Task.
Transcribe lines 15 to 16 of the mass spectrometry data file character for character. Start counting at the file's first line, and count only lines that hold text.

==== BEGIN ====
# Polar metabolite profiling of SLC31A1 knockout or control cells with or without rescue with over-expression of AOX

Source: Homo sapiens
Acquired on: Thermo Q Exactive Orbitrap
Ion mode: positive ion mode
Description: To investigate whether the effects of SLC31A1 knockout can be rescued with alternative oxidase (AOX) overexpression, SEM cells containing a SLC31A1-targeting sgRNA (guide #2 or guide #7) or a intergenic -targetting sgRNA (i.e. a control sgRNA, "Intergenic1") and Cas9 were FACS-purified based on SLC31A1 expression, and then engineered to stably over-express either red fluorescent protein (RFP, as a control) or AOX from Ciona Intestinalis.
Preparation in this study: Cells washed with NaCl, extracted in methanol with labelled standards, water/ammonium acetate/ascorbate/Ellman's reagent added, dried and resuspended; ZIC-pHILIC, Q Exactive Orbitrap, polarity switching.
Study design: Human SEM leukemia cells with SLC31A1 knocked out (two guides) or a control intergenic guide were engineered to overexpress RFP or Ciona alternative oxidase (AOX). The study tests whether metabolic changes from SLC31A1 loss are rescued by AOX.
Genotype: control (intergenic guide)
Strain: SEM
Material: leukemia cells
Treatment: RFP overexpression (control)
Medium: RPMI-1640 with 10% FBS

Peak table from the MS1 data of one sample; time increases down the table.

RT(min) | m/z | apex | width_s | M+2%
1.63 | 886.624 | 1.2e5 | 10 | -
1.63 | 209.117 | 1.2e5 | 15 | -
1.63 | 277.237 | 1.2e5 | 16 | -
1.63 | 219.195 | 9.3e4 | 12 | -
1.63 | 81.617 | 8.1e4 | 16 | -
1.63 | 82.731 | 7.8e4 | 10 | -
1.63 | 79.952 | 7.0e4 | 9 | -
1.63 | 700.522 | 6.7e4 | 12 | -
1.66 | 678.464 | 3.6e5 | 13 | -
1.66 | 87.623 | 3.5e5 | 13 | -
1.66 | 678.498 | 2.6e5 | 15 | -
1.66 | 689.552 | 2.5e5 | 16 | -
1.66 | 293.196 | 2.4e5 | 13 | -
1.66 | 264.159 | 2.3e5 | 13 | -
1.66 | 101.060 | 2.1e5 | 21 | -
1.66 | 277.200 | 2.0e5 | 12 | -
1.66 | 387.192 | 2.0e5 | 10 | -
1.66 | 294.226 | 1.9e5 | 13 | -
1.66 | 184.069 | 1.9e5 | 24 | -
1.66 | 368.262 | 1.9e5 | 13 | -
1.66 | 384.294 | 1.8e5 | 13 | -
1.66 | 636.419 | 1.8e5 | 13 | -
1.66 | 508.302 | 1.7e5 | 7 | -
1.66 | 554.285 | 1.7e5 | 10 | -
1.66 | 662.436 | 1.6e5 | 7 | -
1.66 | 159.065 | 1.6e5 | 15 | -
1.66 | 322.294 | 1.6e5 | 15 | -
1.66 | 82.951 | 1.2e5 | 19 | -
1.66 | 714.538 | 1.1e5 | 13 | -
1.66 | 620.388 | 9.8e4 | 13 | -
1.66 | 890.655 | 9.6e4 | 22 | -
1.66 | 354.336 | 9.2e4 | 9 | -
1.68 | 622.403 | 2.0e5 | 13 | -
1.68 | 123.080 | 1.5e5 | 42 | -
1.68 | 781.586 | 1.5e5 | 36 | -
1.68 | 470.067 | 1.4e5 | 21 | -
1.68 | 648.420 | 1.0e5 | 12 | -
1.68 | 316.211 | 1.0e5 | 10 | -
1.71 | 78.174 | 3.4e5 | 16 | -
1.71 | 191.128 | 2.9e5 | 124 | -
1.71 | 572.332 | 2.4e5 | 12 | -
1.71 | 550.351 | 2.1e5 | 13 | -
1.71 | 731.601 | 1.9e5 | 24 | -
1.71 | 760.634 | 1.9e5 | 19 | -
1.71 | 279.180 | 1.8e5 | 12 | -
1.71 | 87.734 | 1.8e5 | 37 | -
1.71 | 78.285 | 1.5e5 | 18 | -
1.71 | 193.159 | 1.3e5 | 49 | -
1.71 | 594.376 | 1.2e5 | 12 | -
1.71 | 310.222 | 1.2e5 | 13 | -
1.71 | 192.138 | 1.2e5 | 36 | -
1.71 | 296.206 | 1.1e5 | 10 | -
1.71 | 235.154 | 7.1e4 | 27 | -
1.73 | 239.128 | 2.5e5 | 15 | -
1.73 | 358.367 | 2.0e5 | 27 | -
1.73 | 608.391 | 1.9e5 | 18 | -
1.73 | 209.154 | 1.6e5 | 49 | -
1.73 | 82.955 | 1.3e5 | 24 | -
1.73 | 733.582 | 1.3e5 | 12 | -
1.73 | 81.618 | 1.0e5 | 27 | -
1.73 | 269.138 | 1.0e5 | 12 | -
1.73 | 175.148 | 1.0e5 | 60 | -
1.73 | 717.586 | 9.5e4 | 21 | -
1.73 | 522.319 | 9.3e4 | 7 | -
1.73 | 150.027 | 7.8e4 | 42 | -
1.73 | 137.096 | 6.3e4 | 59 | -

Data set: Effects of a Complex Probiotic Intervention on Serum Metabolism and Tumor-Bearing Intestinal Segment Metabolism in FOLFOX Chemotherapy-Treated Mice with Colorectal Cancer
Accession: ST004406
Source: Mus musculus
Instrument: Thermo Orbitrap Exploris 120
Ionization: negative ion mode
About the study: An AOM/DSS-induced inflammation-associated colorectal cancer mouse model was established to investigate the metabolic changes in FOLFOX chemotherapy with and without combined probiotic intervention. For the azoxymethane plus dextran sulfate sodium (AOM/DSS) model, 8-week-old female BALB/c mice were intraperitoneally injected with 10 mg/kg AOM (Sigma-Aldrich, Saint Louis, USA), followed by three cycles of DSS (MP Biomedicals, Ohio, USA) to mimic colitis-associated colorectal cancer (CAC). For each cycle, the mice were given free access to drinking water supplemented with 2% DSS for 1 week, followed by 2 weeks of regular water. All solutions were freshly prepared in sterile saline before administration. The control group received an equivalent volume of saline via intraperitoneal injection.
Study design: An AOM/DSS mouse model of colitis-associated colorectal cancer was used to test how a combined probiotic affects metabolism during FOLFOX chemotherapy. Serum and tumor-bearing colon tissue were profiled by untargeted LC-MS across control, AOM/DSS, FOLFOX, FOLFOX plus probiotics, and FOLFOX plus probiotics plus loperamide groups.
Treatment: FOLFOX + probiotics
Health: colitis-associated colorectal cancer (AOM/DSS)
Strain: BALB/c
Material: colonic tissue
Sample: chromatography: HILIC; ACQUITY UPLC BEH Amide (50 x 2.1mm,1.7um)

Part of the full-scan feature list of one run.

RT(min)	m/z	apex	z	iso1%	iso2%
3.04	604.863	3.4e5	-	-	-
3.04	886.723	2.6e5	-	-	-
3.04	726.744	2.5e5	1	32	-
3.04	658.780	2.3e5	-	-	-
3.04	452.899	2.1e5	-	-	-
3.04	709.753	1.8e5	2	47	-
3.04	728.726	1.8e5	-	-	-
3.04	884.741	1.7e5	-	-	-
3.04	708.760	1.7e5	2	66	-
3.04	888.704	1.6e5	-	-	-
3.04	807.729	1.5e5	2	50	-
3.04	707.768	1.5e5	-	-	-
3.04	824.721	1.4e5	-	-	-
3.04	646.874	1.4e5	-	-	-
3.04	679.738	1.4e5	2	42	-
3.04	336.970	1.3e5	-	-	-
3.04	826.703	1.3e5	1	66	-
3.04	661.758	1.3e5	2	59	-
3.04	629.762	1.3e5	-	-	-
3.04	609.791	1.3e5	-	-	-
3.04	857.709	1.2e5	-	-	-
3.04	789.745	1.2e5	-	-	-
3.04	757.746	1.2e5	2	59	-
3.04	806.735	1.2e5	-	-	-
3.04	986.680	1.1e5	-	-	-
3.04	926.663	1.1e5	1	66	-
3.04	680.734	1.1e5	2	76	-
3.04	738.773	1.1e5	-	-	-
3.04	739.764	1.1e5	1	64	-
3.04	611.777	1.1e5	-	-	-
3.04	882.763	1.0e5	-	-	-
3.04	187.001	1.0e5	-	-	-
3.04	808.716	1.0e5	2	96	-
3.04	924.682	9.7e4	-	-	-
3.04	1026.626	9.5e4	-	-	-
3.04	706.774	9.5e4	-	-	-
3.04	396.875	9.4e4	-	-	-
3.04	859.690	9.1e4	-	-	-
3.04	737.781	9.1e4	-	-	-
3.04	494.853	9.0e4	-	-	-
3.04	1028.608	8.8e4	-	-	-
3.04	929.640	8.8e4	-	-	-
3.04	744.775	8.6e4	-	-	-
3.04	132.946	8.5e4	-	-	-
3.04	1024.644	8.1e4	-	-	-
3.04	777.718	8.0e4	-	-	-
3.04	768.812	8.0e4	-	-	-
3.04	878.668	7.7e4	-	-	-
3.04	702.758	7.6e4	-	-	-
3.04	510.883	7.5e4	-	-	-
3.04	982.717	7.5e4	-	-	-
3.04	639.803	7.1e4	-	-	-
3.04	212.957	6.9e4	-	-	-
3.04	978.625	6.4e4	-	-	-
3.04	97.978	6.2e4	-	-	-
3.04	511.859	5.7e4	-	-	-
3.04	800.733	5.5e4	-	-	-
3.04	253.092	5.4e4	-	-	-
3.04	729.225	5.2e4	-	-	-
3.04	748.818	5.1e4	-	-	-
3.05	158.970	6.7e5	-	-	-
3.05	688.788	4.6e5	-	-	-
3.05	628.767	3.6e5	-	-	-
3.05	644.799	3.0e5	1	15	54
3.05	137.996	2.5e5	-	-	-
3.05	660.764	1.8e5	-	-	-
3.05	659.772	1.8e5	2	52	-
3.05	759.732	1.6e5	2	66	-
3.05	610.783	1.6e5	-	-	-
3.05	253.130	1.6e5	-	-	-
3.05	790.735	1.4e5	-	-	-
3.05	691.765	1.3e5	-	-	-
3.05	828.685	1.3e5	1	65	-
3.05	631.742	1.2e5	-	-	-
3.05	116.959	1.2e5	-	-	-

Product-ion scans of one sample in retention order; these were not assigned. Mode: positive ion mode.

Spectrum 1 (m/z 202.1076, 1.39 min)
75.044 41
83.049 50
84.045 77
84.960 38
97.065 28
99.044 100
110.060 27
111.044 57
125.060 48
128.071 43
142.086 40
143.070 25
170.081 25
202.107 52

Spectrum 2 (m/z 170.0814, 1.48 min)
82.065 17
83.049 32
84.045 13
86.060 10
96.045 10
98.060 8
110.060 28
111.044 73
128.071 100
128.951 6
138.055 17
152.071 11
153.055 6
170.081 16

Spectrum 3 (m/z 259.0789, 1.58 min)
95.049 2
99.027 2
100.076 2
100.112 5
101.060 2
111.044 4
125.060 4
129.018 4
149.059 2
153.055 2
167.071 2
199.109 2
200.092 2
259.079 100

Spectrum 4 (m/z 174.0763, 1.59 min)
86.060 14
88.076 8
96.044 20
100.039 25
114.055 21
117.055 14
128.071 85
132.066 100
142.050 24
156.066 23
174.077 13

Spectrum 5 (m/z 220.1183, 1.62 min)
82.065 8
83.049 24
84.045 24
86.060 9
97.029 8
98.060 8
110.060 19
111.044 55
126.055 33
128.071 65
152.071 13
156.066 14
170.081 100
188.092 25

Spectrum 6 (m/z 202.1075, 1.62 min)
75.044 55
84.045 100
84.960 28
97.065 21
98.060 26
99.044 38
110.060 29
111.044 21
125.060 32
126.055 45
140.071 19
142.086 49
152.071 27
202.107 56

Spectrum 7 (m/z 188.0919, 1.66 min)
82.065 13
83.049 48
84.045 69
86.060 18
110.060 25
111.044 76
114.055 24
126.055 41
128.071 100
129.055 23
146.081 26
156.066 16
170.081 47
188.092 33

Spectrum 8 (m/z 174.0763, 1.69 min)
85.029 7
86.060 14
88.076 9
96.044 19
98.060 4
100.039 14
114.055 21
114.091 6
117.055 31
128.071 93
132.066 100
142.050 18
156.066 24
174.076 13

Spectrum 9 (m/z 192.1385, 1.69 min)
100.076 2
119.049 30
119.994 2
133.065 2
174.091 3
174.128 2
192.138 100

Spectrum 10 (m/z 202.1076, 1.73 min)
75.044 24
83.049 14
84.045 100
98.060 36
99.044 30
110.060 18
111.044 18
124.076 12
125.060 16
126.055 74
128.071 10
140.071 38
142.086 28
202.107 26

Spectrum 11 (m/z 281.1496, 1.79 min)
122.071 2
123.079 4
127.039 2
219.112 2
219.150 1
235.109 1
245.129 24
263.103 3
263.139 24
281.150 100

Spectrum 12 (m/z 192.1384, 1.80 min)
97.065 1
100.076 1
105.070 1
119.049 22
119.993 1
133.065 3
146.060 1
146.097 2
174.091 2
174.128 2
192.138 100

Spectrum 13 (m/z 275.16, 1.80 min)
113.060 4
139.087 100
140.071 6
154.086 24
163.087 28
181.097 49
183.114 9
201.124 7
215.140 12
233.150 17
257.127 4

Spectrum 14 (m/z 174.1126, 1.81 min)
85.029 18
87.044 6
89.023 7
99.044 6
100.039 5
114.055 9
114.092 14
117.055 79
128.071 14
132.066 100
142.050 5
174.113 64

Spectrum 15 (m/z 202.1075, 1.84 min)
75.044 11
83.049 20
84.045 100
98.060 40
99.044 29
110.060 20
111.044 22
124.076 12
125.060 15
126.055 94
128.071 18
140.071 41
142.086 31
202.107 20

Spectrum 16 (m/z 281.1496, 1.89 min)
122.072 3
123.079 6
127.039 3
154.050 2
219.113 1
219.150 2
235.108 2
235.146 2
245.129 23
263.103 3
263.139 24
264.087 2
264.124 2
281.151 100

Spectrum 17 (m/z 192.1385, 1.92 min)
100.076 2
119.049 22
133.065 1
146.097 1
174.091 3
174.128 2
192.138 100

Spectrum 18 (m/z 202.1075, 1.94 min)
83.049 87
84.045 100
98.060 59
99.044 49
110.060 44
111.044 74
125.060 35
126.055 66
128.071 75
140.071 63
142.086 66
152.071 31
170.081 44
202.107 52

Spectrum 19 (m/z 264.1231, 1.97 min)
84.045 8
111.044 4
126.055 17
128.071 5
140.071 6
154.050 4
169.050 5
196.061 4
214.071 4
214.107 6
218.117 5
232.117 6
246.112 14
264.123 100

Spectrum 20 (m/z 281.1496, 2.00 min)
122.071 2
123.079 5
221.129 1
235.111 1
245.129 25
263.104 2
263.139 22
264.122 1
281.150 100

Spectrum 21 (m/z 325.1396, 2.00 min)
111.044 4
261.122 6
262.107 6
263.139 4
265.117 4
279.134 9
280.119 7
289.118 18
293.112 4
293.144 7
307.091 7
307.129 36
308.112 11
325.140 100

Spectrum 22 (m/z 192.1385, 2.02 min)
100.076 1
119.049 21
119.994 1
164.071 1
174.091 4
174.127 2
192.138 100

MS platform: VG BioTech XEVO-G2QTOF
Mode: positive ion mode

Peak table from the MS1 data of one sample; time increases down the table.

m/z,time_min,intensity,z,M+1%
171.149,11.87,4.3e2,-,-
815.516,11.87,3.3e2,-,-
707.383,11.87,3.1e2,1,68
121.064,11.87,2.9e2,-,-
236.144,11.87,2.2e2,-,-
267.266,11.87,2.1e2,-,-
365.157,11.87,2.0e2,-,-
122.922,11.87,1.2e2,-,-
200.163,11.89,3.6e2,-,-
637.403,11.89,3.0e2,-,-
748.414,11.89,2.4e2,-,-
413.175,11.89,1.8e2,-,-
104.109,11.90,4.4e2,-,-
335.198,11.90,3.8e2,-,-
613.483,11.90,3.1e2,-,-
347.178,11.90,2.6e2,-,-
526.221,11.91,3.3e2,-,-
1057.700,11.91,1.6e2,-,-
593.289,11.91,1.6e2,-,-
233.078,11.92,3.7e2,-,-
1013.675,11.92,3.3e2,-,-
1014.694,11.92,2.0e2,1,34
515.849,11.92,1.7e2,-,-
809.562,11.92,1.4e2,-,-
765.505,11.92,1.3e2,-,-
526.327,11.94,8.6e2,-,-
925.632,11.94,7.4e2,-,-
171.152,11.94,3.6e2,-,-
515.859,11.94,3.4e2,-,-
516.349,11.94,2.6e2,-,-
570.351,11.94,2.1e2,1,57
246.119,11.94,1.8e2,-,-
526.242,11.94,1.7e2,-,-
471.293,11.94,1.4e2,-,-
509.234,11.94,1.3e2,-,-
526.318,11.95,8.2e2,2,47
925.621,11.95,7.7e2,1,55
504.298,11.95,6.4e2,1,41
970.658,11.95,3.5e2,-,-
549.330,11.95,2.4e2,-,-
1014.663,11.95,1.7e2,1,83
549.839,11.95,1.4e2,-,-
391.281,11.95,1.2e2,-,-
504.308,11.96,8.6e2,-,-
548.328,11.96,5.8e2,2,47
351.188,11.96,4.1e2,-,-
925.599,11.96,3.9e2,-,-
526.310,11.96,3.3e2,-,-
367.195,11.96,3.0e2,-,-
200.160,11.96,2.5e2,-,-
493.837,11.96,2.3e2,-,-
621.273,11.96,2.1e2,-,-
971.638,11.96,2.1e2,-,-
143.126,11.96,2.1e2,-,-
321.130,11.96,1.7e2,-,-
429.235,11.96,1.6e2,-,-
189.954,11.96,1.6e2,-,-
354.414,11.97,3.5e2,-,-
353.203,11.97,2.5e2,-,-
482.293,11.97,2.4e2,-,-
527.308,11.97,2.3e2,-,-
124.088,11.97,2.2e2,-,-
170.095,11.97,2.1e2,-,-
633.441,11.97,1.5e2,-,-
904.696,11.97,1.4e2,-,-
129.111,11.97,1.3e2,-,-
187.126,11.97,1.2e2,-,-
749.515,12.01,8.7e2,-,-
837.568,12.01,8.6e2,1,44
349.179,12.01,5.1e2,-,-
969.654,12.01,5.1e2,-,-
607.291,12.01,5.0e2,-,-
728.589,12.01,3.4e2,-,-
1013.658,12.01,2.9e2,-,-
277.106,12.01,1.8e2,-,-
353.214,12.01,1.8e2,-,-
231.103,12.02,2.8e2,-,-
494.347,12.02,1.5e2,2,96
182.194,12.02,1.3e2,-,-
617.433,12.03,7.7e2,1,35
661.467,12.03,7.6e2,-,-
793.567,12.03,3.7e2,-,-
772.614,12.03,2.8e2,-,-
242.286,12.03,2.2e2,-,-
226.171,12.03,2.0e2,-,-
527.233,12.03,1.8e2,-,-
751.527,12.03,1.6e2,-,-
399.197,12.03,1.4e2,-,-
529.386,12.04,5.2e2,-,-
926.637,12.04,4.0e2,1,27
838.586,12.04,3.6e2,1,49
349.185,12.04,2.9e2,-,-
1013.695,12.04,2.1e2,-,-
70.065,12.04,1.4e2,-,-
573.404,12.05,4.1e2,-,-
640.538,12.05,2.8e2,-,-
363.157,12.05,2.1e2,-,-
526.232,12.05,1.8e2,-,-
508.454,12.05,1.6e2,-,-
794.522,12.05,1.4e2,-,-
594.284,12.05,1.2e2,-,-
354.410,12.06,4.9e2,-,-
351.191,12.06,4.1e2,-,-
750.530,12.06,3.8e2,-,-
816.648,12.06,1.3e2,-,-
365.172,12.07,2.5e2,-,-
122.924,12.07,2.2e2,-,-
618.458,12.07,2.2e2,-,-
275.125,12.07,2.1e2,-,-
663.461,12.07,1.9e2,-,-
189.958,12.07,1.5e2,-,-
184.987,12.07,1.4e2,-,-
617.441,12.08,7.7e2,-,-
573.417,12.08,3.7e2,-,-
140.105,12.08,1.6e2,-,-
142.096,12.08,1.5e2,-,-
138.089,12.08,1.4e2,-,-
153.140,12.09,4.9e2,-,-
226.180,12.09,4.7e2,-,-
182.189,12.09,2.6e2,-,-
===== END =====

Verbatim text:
1.63 | 886.624 | 1.2e5 | 10 | -
1.63 | 209.117 | 1.2e5 | 15 | -